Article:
IRS Action Against Coinbase Users Most Recent Regulatory Development in Virtual Currency

As American taxpayers enjoyed pumpkin and apple pie, the IRS was busy working to get their slice of the virtual currency pie.

In its battle against virtual currency holders, the IRS got a significant win when U.S. District Court Judge Jacqueliine Scott Corley ordered Coinbase to give information pertaining to user accounts with at least the equivalent of $20,000 in any one transaction (buy, sell, send, or receive) from 2013 through 2015 to the IRS. Coinbase must disclose the tax identification number, name, birth date, address, records of account activity, and all periodic statements for each account with a $20,000 transaction during the relevant years. Although unconfirmed, I anticipate the applicable USD exchange rate for determining whether a single transaction meets the $20,000 threshold will be the rate at the time of the transaction, as opposed to today’s exchange rate.

In IRS Notice 2014-21, the IRS described how it will apply U.S. tax laws to virtual currency. The main takeaway from that Notice is that the IRS views virtual currency, such as Bitcoin, as property for U.S. tax purposes.  For most taxpayers this means that capital gains tax is due upon the sale of virtual currency.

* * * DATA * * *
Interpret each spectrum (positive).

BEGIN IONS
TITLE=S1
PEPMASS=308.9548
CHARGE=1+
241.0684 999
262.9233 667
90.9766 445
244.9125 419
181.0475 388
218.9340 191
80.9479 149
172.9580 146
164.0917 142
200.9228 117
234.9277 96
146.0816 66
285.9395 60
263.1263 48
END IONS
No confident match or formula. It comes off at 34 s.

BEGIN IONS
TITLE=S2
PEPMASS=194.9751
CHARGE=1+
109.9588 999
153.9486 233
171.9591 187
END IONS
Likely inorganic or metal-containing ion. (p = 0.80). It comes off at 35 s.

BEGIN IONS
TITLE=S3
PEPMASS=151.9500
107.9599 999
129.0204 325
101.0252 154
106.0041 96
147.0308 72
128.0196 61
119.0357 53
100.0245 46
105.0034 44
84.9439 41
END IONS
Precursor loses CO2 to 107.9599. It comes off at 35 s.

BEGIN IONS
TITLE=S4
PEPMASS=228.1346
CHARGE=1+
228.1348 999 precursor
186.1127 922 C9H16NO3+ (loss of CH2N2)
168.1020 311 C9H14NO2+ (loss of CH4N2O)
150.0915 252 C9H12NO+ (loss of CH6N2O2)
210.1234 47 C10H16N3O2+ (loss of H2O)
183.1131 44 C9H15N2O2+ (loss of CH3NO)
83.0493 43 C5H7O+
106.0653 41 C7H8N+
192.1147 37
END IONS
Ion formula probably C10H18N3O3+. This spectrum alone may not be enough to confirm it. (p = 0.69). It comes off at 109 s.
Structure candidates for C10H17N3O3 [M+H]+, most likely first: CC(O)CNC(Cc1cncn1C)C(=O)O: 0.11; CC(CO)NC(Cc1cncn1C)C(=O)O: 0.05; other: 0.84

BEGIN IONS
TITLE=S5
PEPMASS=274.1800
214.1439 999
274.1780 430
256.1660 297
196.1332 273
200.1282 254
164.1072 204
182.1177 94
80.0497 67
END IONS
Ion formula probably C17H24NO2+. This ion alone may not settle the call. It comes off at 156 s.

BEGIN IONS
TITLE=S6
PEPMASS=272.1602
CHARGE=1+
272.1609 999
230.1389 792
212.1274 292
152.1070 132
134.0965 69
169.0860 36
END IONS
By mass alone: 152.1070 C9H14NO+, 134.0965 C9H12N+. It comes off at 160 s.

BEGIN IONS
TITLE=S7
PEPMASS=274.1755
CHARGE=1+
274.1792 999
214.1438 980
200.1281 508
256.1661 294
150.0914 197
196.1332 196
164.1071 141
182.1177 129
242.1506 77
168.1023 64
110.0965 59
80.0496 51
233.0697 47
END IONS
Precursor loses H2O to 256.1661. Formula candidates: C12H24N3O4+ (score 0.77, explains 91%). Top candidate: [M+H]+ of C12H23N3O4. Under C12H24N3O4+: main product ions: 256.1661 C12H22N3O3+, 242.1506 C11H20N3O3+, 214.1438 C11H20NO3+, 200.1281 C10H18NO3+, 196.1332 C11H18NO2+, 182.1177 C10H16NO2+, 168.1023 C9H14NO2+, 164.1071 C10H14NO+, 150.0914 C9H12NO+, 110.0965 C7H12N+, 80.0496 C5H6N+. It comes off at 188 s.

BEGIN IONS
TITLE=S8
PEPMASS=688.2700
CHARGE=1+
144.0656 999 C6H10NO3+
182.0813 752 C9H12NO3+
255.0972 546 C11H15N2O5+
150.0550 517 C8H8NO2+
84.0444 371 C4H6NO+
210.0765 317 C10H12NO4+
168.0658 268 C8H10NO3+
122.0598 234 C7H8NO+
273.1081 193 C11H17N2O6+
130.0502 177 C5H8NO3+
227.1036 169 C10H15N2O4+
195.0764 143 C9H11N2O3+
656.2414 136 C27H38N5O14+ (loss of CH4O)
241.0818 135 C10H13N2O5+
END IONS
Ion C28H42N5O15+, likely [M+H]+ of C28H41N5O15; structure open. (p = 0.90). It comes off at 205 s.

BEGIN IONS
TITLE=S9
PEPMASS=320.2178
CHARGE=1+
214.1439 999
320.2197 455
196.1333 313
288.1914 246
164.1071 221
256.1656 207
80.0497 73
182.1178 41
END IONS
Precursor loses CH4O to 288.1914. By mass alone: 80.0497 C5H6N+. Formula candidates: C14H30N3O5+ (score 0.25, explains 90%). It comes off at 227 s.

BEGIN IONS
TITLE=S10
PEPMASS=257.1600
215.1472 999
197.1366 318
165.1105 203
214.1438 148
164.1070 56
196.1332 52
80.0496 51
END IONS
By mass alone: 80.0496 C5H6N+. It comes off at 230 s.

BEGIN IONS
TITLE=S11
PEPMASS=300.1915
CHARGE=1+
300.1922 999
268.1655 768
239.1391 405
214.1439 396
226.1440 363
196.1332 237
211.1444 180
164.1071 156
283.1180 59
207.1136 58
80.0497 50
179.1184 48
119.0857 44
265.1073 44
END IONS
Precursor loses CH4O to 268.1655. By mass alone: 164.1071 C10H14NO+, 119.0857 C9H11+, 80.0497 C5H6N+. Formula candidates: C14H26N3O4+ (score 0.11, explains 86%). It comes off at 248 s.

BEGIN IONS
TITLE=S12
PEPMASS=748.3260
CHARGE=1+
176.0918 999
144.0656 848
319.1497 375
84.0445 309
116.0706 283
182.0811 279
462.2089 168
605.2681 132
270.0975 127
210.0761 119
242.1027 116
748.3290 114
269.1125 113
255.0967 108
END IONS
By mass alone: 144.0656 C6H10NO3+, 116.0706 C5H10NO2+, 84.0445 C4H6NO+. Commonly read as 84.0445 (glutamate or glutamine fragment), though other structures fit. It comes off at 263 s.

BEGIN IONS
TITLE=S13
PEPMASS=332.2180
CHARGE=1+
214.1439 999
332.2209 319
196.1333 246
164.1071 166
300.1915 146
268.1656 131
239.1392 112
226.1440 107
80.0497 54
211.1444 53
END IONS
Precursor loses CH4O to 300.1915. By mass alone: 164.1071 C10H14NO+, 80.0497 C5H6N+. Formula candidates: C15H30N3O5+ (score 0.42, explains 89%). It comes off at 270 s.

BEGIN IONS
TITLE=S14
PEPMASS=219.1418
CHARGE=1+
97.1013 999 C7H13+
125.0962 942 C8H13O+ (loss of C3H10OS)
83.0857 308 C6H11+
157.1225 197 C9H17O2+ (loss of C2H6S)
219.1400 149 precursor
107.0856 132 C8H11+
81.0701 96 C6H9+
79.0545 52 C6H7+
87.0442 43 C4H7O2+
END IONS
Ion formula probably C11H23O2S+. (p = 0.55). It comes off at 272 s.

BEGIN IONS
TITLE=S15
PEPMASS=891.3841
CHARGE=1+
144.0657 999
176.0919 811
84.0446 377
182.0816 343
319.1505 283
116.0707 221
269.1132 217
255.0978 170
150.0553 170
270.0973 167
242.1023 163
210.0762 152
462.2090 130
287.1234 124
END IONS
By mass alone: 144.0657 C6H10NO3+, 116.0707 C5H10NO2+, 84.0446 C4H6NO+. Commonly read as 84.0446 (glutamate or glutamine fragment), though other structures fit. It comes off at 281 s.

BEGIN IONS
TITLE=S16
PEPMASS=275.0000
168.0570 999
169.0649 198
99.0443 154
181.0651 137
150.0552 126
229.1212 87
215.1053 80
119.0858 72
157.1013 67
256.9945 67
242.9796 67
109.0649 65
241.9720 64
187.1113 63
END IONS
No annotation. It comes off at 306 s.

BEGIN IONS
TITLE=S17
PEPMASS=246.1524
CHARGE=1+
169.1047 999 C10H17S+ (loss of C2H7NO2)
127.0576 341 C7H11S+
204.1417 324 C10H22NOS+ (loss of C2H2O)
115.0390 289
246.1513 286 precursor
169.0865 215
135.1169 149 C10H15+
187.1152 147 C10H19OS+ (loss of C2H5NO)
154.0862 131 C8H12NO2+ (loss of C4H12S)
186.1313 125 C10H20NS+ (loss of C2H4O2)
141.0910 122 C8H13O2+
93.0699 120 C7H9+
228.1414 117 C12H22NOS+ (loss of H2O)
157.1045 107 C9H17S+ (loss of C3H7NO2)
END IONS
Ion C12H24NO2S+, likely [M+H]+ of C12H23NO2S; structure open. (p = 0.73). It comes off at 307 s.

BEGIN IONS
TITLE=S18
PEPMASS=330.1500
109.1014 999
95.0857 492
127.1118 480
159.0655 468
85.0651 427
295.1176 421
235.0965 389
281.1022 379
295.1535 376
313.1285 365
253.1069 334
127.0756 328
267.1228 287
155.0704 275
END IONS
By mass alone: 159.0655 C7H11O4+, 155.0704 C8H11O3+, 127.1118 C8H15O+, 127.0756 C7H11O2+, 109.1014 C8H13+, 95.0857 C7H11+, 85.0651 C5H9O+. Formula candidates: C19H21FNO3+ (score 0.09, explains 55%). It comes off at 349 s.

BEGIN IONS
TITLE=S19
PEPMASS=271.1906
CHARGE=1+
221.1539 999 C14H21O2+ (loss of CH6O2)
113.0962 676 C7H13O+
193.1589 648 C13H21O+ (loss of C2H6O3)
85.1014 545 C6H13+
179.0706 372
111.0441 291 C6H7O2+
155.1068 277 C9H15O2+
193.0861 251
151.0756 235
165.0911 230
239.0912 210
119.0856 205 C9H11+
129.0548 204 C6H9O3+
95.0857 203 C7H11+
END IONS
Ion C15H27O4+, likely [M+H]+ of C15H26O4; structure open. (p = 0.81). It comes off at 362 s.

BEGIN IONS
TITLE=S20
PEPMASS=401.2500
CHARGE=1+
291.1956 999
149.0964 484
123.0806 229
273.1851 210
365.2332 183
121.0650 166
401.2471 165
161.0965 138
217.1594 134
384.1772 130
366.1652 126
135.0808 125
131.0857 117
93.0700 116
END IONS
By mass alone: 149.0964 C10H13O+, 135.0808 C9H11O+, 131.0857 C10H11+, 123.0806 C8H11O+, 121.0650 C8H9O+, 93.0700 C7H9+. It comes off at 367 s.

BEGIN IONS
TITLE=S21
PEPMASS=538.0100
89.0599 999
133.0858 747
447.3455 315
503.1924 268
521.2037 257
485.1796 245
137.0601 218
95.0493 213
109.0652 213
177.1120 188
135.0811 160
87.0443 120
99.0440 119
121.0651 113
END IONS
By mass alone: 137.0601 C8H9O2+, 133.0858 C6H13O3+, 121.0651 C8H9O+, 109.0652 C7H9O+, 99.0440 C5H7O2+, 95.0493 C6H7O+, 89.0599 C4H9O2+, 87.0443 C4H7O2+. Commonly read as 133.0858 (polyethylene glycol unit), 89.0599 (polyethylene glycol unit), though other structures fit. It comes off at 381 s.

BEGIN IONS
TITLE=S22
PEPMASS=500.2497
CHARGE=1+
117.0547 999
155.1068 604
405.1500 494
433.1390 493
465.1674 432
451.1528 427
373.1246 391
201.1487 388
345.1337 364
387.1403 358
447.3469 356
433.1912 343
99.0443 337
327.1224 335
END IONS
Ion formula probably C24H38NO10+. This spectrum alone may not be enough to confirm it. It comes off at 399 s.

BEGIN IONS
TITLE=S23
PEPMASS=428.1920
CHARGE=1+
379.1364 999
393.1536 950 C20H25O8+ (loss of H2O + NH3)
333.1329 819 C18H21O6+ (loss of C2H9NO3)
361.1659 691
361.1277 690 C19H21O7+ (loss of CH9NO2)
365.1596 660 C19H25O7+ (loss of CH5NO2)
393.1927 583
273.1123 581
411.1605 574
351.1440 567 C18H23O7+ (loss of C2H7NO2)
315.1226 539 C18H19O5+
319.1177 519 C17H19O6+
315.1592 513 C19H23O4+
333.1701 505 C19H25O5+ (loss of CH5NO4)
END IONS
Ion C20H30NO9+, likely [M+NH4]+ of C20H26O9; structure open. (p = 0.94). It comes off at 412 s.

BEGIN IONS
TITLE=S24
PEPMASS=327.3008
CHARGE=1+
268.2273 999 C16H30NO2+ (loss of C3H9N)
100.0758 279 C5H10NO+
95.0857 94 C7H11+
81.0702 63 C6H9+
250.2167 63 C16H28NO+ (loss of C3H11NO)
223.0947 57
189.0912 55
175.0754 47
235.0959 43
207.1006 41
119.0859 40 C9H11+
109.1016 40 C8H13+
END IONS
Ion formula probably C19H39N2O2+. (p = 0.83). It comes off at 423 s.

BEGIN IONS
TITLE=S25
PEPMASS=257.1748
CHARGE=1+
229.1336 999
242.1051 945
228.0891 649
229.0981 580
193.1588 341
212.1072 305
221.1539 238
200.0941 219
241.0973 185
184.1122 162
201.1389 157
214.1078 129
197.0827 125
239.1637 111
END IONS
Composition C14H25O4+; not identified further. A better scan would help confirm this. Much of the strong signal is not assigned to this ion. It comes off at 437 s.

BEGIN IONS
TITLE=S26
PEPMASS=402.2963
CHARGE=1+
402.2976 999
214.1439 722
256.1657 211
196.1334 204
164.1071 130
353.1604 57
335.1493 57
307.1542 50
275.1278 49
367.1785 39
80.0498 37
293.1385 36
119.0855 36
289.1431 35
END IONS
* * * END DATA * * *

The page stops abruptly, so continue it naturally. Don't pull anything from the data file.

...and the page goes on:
For example, assume Terry bought 1 Bitcoin for $5,000 (USD) on January 1, 2013, and then later sold 1 Bitcoin on December 1, 2013 for $9,000 (USD). Terry realized a short-term capital gain of $4,000. Terry’s gain is characterized as short-term because Terry did not hold his capital asset (1 BTC) for more than one year. According to IRS Notice 2014-21, Terry should report his short-term capital gain on Form 8949 when he files his 2013 income tax return. If you do not sell your virtual currency during the year, then consult with your tax advisor regarding whether any gains must be reported.

The IRS believes that taxpayers like Terry have been failing to report gains from the sale of virtual currencies. The IRS asserts that only 800-900 taxpayers reported sales of bitcoin on their tax returns in any given year from 2013 to 2015. With millions of users, the IRS concludes that there are Coinbase users buying and selling virtual currencies and not reporting the gains on their taxes. Whether virtual currency gains are unreported remains to be seen, but there are some Coinbase users who are about to experience the pleasures of dealing with the IRS. Don’t be one of them.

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